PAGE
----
Gila was a German band that, like Amon Düül II and others, started out as a radical hippie commune. Springing out of Stuttgart, Germany in 1971, Gila's sound was based around the guitar talents of Conny Veidt, who was later a member of Popol Vuh. Gila's classic debut album, Gila (1971), is an instrumental improv spacerock extravaganza that can stand proudly alongside better-known works by Ash Ra Tempel, Pink Floyd or Amon Düül II. After much touring, Veidt disbanded Gila and joined Popul Vuh. But soon enough, he would pull Gila out of the mothballs for a second album, the less-radical-sounding "Bury My Heart At Wounded Knee". They disbanded in 1973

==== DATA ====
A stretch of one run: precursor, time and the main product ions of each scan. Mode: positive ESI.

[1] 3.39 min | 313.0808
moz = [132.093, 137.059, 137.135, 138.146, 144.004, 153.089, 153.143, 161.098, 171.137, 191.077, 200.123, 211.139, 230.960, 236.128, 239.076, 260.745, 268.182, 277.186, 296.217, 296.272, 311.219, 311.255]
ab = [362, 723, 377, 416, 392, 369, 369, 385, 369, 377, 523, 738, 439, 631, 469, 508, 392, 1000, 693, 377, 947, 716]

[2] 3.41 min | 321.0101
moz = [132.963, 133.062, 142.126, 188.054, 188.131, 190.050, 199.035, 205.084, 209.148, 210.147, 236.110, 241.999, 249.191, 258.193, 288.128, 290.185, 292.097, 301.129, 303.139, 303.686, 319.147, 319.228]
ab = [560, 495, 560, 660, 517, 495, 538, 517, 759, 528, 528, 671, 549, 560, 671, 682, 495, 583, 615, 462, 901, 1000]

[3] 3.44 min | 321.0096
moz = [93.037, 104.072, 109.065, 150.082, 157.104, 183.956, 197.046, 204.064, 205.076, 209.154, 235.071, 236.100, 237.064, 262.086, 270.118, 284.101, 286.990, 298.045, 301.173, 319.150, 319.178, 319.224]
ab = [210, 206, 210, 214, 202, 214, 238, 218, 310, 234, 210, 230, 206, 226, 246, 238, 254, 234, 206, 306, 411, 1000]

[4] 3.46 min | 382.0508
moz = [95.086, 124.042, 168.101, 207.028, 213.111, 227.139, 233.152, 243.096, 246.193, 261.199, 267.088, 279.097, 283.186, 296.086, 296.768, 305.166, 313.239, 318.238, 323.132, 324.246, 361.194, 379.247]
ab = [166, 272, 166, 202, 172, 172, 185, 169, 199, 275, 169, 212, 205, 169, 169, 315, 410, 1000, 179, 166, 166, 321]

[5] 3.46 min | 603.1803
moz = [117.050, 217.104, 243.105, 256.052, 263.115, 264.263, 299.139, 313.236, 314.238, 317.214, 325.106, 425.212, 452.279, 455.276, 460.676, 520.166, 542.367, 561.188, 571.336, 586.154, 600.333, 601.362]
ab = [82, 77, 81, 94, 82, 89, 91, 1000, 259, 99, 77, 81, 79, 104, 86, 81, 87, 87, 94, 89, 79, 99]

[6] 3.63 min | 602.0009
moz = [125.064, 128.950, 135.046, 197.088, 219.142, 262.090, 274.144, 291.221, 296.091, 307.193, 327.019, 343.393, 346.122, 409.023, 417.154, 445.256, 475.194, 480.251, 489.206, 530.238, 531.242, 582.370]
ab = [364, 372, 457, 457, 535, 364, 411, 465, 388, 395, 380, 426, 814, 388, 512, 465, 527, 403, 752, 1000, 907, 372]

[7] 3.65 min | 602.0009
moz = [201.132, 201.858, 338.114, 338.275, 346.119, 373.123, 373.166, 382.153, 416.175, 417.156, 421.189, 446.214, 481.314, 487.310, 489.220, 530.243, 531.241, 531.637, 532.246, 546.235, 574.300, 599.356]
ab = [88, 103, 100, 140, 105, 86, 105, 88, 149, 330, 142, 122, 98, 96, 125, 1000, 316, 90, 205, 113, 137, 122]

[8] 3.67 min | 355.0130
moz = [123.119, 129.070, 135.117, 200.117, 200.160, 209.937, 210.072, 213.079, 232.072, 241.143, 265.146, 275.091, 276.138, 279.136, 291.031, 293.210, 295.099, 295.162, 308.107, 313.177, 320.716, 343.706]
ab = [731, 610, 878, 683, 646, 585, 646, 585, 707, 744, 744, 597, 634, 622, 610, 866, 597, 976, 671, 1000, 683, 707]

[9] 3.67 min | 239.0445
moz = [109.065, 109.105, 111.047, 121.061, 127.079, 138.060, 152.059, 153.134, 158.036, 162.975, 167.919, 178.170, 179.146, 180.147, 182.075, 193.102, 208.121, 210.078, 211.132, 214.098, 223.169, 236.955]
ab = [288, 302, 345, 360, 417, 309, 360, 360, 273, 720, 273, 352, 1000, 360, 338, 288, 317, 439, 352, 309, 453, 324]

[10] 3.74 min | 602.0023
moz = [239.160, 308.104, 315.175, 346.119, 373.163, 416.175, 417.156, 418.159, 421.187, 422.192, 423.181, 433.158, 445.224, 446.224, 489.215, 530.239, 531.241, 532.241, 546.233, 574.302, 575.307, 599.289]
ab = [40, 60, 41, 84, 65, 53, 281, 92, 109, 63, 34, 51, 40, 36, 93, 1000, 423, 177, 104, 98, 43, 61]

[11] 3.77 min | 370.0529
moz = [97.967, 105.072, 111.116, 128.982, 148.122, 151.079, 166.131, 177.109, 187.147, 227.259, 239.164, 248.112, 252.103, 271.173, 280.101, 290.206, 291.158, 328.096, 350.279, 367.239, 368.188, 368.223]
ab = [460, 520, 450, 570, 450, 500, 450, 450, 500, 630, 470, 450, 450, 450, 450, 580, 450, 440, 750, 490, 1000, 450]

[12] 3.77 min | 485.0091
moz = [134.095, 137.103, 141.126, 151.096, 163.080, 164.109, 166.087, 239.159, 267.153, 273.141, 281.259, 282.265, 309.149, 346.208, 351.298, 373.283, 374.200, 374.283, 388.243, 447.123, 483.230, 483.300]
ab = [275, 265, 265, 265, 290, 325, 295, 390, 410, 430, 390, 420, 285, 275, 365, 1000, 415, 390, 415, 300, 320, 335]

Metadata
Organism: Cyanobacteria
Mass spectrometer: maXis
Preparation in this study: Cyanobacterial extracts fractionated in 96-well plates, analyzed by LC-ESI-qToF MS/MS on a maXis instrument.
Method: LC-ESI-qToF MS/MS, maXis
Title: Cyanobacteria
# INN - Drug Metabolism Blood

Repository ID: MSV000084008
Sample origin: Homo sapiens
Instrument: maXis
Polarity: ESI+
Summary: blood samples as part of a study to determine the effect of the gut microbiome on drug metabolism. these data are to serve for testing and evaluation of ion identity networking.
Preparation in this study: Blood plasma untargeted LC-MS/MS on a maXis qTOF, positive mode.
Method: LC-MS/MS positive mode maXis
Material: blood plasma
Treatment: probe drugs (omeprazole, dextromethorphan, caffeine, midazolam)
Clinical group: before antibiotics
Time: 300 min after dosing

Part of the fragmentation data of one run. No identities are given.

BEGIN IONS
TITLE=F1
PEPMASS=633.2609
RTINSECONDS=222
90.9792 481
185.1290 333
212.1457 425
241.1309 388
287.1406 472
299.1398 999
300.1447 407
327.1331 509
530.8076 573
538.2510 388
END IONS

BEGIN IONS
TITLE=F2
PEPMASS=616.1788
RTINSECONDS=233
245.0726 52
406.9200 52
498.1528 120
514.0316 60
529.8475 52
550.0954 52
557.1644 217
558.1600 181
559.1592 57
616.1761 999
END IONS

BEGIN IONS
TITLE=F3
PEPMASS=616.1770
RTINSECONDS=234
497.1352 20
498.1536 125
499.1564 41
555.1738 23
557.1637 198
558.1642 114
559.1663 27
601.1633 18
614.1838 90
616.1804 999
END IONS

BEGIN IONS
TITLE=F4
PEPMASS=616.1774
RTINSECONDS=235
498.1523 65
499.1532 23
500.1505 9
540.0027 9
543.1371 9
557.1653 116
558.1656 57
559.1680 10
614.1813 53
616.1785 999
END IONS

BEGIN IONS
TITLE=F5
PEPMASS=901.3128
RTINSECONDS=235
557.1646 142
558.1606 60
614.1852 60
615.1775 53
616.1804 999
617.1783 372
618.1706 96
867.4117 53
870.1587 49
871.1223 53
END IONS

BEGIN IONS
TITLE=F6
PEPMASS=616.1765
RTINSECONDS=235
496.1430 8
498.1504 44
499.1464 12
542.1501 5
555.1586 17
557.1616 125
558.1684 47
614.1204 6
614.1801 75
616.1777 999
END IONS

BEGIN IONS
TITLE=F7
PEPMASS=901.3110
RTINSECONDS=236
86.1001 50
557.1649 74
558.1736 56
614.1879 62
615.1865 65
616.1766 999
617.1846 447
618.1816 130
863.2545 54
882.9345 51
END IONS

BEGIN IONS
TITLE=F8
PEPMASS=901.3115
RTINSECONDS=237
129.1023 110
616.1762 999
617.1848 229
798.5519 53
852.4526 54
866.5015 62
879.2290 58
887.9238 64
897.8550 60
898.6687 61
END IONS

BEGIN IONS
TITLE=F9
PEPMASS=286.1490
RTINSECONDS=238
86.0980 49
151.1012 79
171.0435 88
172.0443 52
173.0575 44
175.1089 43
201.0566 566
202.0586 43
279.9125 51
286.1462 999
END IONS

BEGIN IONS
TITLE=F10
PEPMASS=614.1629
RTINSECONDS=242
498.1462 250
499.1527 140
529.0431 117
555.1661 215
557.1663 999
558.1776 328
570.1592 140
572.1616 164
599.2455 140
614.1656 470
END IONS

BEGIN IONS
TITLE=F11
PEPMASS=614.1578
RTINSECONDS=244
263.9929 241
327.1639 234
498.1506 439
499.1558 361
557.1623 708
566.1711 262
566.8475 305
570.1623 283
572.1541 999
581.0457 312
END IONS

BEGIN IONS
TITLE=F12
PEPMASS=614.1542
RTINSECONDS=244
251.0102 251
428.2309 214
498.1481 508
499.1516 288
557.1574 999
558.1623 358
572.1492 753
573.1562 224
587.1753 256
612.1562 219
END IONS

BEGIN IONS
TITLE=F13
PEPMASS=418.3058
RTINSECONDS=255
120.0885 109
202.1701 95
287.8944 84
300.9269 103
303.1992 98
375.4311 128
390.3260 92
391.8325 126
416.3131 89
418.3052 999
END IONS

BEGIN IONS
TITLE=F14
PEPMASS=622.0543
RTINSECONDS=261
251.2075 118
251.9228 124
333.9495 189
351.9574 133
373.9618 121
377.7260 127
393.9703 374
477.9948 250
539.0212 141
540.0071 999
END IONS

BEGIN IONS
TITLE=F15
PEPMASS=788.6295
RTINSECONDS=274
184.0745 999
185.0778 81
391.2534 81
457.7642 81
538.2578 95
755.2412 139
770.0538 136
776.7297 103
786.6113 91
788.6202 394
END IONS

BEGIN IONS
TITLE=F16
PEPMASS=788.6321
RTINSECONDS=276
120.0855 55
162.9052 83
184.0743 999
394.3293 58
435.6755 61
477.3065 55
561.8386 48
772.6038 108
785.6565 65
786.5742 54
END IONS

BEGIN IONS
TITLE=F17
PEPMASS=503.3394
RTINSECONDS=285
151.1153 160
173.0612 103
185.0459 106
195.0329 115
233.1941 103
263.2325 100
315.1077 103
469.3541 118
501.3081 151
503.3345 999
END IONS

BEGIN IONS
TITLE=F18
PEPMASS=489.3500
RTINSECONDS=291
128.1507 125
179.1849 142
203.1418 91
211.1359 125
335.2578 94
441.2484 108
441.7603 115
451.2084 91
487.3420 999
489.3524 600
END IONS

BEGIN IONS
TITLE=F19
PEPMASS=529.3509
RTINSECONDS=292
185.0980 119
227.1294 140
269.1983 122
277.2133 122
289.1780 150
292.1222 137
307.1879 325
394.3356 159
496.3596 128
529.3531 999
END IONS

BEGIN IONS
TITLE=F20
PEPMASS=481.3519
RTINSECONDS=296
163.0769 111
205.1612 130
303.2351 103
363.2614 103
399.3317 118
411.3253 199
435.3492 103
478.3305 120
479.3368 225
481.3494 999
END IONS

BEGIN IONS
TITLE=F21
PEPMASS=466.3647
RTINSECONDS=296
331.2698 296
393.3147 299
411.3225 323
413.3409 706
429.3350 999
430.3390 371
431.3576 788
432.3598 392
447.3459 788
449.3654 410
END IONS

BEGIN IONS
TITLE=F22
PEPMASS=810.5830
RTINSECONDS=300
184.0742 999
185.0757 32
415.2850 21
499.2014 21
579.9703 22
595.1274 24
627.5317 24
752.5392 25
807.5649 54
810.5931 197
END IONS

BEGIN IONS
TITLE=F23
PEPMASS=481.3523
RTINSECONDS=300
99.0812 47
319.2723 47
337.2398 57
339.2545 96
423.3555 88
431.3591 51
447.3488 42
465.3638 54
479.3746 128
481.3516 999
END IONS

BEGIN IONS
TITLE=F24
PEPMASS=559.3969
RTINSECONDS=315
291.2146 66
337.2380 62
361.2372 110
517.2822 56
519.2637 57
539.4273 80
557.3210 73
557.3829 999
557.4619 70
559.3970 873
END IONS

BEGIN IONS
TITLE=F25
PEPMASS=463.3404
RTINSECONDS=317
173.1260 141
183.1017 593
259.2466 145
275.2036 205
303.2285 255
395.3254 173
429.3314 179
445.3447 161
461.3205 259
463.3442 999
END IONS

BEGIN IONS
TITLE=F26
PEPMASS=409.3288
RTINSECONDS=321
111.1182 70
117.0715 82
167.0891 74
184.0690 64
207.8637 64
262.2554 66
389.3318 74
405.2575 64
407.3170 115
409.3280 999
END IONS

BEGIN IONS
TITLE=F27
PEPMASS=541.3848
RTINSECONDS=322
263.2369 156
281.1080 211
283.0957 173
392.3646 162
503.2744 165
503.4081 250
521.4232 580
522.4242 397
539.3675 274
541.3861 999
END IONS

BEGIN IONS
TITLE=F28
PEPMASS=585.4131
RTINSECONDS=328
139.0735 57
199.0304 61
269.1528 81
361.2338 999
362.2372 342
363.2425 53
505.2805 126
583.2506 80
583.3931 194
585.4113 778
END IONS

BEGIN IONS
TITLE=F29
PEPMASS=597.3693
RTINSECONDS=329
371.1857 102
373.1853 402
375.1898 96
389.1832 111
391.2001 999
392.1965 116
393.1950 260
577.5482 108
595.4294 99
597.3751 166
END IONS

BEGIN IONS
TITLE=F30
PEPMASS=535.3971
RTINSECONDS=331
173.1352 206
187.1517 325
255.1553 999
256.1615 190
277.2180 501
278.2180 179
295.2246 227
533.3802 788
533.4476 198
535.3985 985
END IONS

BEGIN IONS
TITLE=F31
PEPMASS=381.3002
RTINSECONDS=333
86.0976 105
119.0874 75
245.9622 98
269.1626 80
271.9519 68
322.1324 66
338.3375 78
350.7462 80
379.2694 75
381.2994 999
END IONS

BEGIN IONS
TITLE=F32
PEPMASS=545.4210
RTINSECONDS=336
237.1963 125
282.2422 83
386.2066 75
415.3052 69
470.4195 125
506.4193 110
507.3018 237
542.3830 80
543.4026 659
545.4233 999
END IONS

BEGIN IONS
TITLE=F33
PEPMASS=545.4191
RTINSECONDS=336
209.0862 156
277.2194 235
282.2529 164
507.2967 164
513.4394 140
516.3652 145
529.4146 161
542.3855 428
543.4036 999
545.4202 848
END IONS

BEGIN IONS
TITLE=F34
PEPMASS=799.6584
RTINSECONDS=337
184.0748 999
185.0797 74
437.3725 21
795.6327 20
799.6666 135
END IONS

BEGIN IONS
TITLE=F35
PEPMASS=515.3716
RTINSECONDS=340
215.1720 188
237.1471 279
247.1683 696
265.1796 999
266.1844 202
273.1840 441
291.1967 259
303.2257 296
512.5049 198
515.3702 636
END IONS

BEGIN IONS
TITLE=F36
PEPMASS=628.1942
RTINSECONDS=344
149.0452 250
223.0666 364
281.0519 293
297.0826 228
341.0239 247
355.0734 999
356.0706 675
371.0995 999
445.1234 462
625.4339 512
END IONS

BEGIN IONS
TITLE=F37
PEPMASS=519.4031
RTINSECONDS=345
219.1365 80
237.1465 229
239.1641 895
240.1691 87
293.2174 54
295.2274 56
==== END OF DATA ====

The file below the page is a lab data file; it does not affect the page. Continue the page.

Some "Krautrock" bands are a little bit over the top, and others are surprisingly great. Gila could jam out the blues with the best of them, but they never found the success that eluded them. Their best album,"Bury My Heart at Wounded Knee" was released in 1973. It seemed a little anachronistic for it's time. The music seemed to have more in common with psychedelic rock than what was going on with rock music at the time (This was actually somewhat common in Krautrock at the time). It's no surprise that this album has amazing vocals and multi-part harmonies. Excellent recording throughout. It uses American Indian themes and trances in the lyrics and music making for an awesome musical panorama."I'm reminded of vocal harmonies used by many of San Francisco's psychedelic bands during the late 60s; but Gila sound much more European(although they sing in English)."(Hedge) Florian Fricke of Popol Vuh even plays piano on "Bury My Heart at Wounded Knee"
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